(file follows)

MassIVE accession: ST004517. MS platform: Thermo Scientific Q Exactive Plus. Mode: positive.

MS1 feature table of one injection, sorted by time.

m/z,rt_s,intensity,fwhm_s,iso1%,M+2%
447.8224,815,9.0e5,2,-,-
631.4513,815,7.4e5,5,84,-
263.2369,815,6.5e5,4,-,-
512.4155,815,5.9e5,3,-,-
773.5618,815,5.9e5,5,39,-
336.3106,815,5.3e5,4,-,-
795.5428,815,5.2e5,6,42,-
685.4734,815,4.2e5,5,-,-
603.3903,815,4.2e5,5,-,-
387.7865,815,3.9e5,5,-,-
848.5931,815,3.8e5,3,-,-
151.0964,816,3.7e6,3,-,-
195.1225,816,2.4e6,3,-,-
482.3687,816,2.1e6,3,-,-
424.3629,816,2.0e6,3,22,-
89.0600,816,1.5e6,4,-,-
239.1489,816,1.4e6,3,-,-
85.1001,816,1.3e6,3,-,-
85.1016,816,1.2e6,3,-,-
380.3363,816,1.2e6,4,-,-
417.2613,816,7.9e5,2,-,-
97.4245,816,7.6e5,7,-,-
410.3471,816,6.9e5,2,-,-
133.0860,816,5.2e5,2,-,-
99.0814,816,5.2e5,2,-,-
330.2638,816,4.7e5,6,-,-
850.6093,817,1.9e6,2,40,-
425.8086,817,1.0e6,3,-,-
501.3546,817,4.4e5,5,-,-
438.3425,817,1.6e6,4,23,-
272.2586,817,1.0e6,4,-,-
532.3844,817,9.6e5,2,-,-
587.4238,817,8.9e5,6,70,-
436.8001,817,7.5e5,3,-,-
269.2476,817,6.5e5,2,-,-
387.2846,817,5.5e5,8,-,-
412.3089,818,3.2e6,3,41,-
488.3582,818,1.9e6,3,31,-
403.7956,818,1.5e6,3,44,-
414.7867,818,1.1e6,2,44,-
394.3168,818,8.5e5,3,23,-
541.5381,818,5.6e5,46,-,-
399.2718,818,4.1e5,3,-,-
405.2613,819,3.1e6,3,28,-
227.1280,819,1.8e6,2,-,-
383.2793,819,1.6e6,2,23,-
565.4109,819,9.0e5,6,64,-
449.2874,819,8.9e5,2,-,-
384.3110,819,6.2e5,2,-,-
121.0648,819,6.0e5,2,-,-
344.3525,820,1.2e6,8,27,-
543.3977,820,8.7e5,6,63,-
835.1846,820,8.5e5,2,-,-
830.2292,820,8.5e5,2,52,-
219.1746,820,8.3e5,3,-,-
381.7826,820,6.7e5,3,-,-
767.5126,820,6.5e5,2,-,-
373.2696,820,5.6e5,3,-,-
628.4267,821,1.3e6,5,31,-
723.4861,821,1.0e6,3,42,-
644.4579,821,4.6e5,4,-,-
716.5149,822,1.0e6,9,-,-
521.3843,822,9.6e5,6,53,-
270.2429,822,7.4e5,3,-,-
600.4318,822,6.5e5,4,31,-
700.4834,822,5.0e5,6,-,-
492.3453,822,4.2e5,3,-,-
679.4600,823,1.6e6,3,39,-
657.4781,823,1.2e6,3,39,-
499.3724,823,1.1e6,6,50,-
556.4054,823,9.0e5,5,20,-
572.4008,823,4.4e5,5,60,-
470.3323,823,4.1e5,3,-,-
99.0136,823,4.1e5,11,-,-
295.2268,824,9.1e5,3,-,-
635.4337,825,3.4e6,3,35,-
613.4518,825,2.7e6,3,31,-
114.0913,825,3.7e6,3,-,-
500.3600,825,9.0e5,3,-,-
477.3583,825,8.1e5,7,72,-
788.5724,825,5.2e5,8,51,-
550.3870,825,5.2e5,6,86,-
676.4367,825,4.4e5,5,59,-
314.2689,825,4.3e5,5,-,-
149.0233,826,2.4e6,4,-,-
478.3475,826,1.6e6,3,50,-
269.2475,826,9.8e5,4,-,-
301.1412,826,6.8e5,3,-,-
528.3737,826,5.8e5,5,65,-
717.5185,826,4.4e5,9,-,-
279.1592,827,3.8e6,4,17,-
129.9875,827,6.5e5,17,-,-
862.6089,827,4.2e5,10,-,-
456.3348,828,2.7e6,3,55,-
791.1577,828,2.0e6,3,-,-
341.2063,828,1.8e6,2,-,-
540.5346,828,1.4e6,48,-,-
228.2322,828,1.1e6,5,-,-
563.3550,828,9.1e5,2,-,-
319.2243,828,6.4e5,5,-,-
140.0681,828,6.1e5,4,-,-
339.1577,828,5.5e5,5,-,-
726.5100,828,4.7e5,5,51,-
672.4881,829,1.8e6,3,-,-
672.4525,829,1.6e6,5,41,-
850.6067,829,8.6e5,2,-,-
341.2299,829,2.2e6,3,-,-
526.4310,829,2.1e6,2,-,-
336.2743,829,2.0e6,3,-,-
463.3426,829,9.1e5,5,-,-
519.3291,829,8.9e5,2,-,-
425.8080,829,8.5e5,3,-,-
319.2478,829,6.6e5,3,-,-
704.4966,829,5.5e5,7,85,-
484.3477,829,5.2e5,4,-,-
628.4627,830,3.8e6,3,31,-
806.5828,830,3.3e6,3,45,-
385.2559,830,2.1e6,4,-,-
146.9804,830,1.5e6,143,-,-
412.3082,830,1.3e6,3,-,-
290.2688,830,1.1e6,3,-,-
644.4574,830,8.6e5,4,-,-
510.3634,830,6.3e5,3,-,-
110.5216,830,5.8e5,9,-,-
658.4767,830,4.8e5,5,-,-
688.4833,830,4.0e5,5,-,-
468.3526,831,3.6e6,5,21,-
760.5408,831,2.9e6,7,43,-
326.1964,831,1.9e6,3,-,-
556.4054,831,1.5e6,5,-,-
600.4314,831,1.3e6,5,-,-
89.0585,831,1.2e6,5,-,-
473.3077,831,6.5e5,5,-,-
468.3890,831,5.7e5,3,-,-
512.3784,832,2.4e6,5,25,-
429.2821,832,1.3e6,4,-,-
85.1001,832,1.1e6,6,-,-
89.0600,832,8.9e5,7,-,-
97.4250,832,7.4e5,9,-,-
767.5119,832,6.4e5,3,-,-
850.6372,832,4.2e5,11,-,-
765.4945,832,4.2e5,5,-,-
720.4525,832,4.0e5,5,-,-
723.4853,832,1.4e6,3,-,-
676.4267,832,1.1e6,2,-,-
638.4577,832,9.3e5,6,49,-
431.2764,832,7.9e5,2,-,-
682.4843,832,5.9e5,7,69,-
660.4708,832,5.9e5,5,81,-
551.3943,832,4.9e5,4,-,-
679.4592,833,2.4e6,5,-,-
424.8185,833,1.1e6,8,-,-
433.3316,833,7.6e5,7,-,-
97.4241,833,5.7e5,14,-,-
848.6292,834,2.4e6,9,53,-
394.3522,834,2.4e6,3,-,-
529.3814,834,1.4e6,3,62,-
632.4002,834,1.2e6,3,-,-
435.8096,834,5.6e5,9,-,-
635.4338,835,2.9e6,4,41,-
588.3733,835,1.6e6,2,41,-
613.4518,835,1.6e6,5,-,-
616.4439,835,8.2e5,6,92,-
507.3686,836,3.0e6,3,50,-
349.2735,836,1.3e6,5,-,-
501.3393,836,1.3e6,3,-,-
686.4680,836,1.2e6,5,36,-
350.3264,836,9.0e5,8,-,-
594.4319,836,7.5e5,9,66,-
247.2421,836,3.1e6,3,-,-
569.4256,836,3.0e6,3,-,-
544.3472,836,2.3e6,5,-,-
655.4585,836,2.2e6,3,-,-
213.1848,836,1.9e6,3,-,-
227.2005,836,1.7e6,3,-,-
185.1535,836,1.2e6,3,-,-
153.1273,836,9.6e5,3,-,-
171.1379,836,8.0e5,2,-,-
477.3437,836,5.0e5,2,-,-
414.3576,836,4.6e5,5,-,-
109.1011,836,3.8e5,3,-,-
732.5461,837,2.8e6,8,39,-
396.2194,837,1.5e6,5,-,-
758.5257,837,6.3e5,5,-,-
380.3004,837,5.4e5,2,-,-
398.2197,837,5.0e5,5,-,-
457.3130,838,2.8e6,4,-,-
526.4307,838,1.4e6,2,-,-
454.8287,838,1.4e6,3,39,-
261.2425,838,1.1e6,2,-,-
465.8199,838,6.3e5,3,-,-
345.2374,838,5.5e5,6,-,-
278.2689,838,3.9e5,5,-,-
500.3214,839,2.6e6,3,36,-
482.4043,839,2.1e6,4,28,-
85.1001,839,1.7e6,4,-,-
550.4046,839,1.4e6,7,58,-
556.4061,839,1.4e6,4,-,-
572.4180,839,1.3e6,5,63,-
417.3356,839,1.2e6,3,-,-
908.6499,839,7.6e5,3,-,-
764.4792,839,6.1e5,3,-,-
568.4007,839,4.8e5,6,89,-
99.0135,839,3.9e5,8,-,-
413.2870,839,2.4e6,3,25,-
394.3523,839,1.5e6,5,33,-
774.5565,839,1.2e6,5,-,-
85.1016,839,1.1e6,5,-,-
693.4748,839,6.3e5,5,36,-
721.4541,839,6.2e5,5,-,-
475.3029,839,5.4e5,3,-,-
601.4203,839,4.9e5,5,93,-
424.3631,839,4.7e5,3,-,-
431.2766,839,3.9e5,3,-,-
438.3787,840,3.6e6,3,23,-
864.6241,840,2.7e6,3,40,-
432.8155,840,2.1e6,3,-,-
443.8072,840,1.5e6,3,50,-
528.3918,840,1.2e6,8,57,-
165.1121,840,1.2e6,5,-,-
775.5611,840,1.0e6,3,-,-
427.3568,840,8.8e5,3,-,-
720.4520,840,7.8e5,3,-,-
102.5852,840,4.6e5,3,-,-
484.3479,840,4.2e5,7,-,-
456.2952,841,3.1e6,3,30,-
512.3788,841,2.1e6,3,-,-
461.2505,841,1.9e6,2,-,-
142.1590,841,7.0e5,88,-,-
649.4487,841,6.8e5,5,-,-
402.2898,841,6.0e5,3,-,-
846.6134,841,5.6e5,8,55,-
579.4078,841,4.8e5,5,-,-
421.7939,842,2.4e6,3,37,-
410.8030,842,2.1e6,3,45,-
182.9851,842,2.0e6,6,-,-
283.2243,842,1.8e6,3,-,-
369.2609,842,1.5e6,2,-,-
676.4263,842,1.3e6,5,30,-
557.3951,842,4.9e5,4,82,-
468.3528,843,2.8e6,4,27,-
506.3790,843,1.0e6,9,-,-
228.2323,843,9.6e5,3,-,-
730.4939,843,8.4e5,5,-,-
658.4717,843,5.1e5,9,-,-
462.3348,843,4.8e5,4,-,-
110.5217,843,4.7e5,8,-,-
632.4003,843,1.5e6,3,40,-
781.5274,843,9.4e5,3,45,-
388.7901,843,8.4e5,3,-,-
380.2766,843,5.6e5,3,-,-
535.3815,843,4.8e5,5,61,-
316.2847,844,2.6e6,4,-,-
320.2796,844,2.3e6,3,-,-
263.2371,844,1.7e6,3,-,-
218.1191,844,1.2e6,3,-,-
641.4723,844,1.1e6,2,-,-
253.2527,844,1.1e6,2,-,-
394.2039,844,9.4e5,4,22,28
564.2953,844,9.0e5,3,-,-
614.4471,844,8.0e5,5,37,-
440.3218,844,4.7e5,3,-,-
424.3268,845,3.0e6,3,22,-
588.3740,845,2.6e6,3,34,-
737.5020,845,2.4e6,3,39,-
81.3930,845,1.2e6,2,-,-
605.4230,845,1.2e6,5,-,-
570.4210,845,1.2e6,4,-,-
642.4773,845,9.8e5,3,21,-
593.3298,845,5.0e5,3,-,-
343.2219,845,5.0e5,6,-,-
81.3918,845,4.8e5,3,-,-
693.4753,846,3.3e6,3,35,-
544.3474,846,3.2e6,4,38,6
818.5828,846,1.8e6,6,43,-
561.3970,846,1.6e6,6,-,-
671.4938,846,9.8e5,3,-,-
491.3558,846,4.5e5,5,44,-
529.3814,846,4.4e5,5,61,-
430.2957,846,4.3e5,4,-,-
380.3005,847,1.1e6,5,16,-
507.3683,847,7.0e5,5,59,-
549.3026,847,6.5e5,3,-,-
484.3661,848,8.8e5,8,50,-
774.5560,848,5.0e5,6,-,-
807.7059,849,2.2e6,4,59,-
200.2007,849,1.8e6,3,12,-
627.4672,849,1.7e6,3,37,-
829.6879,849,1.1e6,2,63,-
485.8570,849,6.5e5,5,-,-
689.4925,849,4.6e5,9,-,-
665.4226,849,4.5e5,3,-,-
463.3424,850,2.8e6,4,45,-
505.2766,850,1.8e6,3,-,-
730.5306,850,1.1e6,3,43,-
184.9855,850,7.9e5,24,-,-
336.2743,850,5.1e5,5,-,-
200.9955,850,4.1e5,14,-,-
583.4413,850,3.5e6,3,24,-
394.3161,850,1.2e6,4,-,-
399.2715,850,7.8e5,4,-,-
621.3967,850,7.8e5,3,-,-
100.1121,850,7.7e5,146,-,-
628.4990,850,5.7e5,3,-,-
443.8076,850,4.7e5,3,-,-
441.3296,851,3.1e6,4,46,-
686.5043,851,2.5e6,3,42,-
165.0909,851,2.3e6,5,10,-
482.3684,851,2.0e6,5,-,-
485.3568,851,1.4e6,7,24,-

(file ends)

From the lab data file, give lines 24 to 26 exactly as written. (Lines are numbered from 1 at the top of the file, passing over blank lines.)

417.2613,816,7.9e5,2,-,-
97.4245,816,7.6e5,7,-,-
410.3471,816,6.9e5,2,-,-